On a hot day at a Civil War reenactment years ago, Becky Thompson was selling her trademark soaps when a woman started complimenting her on her era-authentic dress.
“The woman loved Becky’s dress so much that she offered to buy it off her back,” recalls her friend Chris O’Connell. “So Becky sold it to her, sweat and all! People started to ask about her dress—she was only in her underpinnings now—and she would say that a Yankee came and stole her clothes.”
Thus began a tradition. Next to the tent where Becky would display her soaps for sale, she would put up a small tent just for fun, calling it the camp “brothel.”
“Sometimes she would dress up a little more scandalous, for the period,” O’Connell said. “But she loved to laugh about it and she would joke around with people.”
Rebecca “Becky” Thompson was 57 years old when she died on Dec. 28 from an aortic rupture, a complication of her recent dissection repair surgery.
“She loved Hawaii, and the morning she passed away we were sitting there talking about moving to Hawaii,” said Becky’s husband, Ken Thompson. “I left the room for a moment and when I came back, she was gone.”
Ken and Becky had been together for 16 years.
Perhaps better known as the Soap Lady, Becky created and ran San Benito Soap Works.
“She was going to these Civil War reenactments and she was trying to figure out a persona,” Ken said. “She knew she wanted to make something that was made back in the 1860s so she settled on soap. She first started making it for School Days demonstrations and people wanted to buy it from her. So we turned it into a business five years ago.”
Becky made all the soaps, balms, and lotions herself, sometimes beginning with fat bought from Paicines Ranch and rendered herself. She would work on making the soaps three days a week and market her products on the other days.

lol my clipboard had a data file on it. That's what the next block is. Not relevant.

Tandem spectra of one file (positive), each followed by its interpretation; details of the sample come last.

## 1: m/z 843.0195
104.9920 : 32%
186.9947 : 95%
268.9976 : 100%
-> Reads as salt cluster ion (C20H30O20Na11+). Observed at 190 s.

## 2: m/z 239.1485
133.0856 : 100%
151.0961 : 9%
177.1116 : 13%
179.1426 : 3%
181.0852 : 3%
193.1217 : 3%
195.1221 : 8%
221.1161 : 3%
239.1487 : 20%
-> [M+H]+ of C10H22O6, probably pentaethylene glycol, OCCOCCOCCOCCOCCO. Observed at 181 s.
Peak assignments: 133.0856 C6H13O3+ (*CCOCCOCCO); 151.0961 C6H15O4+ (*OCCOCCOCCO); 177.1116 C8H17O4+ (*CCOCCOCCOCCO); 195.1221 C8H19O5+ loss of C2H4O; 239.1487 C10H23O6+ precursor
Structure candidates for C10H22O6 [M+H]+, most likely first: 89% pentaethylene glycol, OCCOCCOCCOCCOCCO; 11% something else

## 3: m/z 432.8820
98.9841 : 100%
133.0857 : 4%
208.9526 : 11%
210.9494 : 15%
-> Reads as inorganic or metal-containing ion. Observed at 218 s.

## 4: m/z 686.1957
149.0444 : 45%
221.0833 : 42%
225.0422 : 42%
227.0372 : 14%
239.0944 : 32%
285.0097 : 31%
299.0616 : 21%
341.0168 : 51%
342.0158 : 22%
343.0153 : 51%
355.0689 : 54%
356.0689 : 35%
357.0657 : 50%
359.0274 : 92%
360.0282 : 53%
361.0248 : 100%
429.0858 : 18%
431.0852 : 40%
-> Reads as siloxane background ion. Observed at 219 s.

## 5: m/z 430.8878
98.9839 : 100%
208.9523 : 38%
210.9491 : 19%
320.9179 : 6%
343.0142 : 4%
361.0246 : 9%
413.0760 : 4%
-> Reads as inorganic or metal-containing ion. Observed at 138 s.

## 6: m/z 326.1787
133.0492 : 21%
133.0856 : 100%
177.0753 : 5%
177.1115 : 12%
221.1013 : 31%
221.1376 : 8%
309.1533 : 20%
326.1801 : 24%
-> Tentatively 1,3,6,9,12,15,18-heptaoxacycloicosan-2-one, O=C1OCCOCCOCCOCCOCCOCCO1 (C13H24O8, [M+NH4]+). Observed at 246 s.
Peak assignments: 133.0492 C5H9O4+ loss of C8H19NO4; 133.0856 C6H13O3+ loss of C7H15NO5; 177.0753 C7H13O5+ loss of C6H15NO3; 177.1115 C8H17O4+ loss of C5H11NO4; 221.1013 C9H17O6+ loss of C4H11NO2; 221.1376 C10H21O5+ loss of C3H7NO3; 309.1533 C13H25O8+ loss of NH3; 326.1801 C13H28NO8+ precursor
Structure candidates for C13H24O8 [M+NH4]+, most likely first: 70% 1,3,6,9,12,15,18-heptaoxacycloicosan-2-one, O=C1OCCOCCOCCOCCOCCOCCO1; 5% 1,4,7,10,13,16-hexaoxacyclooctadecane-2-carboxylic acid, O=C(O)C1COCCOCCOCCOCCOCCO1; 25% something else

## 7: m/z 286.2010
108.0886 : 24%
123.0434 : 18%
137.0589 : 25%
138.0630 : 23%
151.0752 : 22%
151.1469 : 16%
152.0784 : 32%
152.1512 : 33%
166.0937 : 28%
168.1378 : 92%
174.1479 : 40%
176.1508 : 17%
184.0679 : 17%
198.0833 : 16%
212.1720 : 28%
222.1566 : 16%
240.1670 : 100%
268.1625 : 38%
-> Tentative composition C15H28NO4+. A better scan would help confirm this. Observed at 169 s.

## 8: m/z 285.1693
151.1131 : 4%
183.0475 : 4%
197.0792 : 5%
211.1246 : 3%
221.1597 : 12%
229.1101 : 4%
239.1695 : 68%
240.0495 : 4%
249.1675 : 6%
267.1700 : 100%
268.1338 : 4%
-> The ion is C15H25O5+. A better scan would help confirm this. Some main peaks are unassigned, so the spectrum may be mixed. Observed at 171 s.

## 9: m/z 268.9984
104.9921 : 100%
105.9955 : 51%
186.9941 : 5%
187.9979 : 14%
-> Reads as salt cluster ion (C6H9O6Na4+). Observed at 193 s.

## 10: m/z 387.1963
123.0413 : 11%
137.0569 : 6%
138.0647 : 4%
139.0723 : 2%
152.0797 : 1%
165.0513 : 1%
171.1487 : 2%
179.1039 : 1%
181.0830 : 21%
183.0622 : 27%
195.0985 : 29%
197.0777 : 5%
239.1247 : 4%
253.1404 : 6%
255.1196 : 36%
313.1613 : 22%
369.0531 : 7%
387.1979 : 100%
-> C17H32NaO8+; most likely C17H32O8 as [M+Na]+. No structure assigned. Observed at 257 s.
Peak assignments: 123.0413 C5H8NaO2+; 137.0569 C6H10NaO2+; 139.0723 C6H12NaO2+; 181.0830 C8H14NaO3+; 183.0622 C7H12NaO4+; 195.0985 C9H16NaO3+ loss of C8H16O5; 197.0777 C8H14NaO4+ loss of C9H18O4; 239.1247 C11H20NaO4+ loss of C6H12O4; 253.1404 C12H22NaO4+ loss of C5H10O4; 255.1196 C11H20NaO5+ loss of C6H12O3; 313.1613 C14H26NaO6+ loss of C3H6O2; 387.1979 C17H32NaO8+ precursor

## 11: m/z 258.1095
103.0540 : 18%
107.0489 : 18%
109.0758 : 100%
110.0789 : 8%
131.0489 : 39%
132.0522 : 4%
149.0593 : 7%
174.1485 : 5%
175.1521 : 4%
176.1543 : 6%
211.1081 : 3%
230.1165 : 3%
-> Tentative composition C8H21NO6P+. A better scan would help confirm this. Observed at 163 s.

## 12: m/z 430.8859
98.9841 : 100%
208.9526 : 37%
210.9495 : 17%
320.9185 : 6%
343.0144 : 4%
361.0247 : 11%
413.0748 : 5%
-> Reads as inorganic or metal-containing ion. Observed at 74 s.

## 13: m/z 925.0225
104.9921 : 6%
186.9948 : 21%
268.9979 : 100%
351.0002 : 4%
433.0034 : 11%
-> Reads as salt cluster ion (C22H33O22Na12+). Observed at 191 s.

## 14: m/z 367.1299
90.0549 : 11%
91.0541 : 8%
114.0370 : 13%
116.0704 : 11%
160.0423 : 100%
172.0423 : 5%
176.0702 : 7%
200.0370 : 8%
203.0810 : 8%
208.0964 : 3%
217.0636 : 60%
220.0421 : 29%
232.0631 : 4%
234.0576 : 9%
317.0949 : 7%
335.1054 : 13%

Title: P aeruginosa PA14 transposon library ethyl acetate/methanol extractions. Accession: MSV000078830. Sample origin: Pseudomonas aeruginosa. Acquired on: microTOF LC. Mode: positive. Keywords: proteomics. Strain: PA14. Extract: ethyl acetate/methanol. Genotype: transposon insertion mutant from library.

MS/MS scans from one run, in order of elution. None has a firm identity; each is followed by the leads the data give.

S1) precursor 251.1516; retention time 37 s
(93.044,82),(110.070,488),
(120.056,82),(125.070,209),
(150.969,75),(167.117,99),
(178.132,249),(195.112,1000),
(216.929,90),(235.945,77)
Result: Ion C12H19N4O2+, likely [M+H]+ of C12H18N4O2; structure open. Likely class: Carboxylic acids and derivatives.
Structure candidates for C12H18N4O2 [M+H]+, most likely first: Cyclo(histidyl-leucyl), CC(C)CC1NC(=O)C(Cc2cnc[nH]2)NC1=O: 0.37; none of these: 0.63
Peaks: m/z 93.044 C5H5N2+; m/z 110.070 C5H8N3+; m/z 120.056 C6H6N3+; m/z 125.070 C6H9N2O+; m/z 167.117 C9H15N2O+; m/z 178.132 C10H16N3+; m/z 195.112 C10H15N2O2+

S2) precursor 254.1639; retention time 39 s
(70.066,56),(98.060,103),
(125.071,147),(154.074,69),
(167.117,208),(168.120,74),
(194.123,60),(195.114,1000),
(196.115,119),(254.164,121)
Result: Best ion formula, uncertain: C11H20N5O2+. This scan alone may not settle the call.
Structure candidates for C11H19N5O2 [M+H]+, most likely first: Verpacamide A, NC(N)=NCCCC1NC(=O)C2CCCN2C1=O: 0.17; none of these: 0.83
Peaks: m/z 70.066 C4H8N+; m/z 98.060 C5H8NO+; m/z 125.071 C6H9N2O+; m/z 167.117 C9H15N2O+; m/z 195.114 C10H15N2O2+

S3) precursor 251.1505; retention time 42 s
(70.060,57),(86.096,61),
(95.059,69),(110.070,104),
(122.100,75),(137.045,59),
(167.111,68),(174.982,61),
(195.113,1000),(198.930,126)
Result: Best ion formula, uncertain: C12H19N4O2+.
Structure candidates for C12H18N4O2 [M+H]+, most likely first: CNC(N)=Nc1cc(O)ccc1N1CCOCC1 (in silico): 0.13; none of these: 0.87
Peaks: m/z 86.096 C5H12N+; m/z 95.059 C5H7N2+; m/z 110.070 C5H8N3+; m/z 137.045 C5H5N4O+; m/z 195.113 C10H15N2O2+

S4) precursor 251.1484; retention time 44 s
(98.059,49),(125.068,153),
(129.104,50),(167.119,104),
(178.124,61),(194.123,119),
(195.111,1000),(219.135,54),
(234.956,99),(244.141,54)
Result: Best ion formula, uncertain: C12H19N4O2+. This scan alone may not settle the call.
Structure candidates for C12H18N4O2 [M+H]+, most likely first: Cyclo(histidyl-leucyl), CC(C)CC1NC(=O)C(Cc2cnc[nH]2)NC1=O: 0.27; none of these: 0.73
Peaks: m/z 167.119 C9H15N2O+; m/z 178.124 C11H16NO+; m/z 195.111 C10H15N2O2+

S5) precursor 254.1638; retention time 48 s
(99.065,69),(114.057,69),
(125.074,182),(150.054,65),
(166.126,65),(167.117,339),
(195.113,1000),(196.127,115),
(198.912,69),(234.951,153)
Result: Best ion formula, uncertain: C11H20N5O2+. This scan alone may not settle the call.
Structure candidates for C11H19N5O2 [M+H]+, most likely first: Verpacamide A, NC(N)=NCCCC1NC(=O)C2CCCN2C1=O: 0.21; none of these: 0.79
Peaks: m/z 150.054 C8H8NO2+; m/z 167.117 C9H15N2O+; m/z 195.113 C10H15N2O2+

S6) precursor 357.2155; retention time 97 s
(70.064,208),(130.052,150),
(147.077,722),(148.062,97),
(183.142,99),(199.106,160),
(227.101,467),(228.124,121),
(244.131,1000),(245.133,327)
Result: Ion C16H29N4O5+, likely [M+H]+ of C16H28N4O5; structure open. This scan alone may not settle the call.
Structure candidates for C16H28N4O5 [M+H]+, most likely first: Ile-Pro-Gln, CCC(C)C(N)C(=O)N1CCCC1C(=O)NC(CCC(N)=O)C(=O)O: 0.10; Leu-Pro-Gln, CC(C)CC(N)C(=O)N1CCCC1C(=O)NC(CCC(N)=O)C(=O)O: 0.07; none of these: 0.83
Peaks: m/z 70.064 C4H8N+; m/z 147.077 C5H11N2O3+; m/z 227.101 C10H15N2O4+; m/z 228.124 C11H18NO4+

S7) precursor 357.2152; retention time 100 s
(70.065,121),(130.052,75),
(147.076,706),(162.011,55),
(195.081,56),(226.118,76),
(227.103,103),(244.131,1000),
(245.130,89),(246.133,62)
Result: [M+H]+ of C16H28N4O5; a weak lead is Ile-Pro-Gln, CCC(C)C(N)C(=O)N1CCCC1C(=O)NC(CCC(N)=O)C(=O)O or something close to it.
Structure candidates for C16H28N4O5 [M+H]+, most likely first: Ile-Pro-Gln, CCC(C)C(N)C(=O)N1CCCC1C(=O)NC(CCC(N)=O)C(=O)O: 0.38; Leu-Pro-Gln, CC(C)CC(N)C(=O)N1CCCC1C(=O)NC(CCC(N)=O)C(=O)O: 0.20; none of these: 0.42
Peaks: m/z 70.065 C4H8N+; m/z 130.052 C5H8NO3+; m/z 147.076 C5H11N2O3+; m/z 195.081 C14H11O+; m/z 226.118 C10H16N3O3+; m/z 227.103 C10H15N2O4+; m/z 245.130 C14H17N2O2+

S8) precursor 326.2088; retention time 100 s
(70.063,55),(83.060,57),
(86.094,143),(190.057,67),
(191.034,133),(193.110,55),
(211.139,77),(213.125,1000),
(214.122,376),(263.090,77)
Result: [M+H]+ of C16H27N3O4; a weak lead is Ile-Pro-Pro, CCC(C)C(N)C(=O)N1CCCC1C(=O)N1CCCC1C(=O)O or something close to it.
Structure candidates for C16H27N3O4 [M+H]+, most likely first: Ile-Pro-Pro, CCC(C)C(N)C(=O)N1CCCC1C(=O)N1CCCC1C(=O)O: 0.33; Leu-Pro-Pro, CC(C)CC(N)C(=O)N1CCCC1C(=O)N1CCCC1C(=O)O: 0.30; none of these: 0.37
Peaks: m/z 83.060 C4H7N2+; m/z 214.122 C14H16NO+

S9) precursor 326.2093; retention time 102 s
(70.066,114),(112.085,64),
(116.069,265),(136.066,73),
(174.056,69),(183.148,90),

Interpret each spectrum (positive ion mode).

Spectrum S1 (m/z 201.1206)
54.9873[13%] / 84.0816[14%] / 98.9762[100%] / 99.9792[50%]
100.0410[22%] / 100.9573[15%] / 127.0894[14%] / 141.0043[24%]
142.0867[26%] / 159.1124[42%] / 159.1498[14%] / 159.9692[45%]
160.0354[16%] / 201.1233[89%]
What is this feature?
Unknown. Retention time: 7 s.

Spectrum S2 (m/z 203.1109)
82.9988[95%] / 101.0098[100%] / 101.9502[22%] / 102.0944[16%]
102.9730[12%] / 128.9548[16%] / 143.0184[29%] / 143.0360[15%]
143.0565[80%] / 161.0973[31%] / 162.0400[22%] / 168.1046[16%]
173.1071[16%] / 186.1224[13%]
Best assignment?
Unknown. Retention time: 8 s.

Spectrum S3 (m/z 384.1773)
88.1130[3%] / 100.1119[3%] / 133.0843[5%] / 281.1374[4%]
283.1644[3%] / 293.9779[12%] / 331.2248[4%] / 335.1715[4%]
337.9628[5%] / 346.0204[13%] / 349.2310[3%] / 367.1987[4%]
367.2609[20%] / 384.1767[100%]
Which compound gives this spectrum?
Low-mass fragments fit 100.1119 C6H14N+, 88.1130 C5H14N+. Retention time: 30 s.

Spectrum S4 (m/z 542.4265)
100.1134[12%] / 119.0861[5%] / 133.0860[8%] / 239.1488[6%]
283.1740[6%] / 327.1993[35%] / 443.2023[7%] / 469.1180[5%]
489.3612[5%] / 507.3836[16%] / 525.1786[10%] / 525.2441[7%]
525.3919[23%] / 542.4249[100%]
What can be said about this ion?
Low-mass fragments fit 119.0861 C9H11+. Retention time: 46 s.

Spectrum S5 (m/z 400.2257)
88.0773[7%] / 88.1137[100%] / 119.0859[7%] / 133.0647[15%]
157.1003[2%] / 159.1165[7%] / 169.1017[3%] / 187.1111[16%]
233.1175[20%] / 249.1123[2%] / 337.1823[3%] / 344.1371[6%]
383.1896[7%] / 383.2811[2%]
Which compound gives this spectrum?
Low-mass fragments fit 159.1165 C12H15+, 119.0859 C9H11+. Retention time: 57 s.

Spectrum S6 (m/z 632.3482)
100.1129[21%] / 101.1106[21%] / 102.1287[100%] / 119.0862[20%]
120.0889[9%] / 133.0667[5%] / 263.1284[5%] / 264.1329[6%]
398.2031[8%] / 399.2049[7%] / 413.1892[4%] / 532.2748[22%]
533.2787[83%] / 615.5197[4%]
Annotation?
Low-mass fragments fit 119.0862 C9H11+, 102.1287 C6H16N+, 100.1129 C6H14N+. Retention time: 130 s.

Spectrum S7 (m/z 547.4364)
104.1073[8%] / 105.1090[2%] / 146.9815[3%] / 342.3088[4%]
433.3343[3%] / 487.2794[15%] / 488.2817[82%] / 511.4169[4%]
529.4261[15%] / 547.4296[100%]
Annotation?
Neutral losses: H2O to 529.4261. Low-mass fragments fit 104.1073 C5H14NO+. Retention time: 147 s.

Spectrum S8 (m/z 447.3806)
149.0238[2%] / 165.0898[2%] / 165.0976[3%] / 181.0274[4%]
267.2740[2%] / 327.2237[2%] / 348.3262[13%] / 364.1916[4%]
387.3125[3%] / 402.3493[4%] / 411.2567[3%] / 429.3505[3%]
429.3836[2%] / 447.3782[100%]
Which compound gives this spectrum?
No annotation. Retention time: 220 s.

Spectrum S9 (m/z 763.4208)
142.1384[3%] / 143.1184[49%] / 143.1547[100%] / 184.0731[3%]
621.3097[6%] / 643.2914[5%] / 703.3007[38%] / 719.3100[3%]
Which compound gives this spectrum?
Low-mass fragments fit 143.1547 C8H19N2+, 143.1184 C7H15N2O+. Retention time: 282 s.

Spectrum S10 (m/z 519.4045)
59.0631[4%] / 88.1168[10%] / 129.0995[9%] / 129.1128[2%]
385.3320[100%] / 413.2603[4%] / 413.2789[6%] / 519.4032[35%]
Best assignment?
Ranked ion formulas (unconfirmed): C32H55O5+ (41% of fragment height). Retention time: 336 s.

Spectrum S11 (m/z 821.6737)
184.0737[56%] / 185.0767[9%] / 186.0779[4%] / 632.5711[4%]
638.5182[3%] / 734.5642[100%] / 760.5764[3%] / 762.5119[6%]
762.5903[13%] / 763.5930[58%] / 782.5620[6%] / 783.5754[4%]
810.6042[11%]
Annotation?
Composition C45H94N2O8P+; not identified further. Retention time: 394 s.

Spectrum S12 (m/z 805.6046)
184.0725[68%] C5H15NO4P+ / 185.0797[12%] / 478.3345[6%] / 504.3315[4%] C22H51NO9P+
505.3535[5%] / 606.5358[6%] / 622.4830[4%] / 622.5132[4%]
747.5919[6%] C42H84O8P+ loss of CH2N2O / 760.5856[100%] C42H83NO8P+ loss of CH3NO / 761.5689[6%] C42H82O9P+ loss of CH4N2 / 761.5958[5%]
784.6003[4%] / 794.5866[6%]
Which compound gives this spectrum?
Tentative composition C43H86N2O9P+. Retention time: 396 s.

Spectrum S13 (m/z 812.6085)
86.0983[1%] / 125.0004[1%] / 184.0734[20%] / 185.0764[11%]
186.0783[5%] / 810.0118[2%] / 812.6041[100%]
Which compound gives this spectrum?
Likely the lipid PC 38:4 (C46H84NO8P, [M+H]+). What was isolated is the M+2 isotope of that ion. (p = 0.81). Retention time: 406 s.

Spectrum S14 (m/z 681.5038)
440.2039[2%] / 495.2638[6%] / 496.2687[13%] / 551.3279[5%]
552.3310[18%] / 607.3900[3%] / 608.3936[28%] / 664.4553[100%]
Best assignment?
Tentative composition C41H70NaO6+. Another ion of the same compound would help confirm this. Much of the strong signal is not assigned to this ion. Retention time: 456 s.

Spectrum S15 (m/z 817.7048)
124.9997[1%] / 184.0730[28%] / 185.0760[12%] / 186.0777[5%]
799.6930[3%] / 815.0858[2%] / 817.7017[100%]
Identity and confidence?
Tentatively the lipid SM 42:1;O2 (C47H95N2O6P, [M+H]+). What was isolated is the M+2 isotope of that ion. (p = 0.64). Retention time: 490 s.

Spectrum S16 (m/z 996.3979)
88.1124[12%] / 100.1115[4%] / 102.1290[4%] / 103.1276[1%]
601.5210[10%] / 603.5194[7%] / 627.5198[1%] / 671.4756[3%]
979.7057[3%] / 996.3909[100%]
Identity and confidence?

Larissa Gibbs had been working for Becky since the beginning of last year.
“I had not started with making soap yet—she was doing all that work herself,” Gibbs said. “She made 300 to 400 pounds a week. And that is in addition to the balms and lotions she made. Then we would sell at six farmer’s markets a week.”
One of Gibbs’ favorites in the product line was Becky’s “Titanic Soap.”
“It is a remake of the soap that was available in first class on the Titanic,” Gibbs said. “It is a super luxurious soap. She did a lot of research online and then played with it until she got something she liked.”
Becky enjoyed the challenge of reviving old soap recipes and creating new ones.
“She did a lot of experimentation,” Ken said. “People would come to her and say ‘Can you make this?’ and she would always say ‘Yes, I can!’ Then she would go home and research it and figure out how to make it for them.”
Her search for unique soaps took her at one point to B&R Farms, where she approached the owners with ideas for apricot-based products.
“She did a wonderful job for us, making apricot soaps, lip balm, and beard balm,” said B&R co-owner Mari Rossi. “She was one of our better vendors and right after Thanksgiving, we had been discussing her adding some new products. She always had a lot of enthusiasm and great ideas.”
Her passing left her customers and the community in shock.
“My phone has been ringing off the hook since she passed,” Gibbs said. “People are calling to tell me how much they loved her and asking if they can still buy her soaps.”
The San Benito County Chamber of Commerce is hosting a pop-up fundraiser, selling Becky’s soaps to help cover her final expenses. But San Benito Soap Works will not end with Becky’s passing.
“I want to continue the soap business,” Ken said. “I don’t know what form yet, but I want to keep it going as a tribute to her. Being the Soap Lady and running San Benito Soap Works was who she truly was. And I want to keep that going in some way, shape or form.”
Becky will be remembered for her kind heart and her sense of humor as much as for her unique soaps.
“She loved her family and was a devoted mother to her three children, Jared, Amanda, and Timothy, and grandmother to Jonathan, Hunter, and Jesse,” Ken said. “She had so many, many great friends who loved her and cared for her, and she always kept in touch with everybody. Once you met her, that was it—you were friends for life.”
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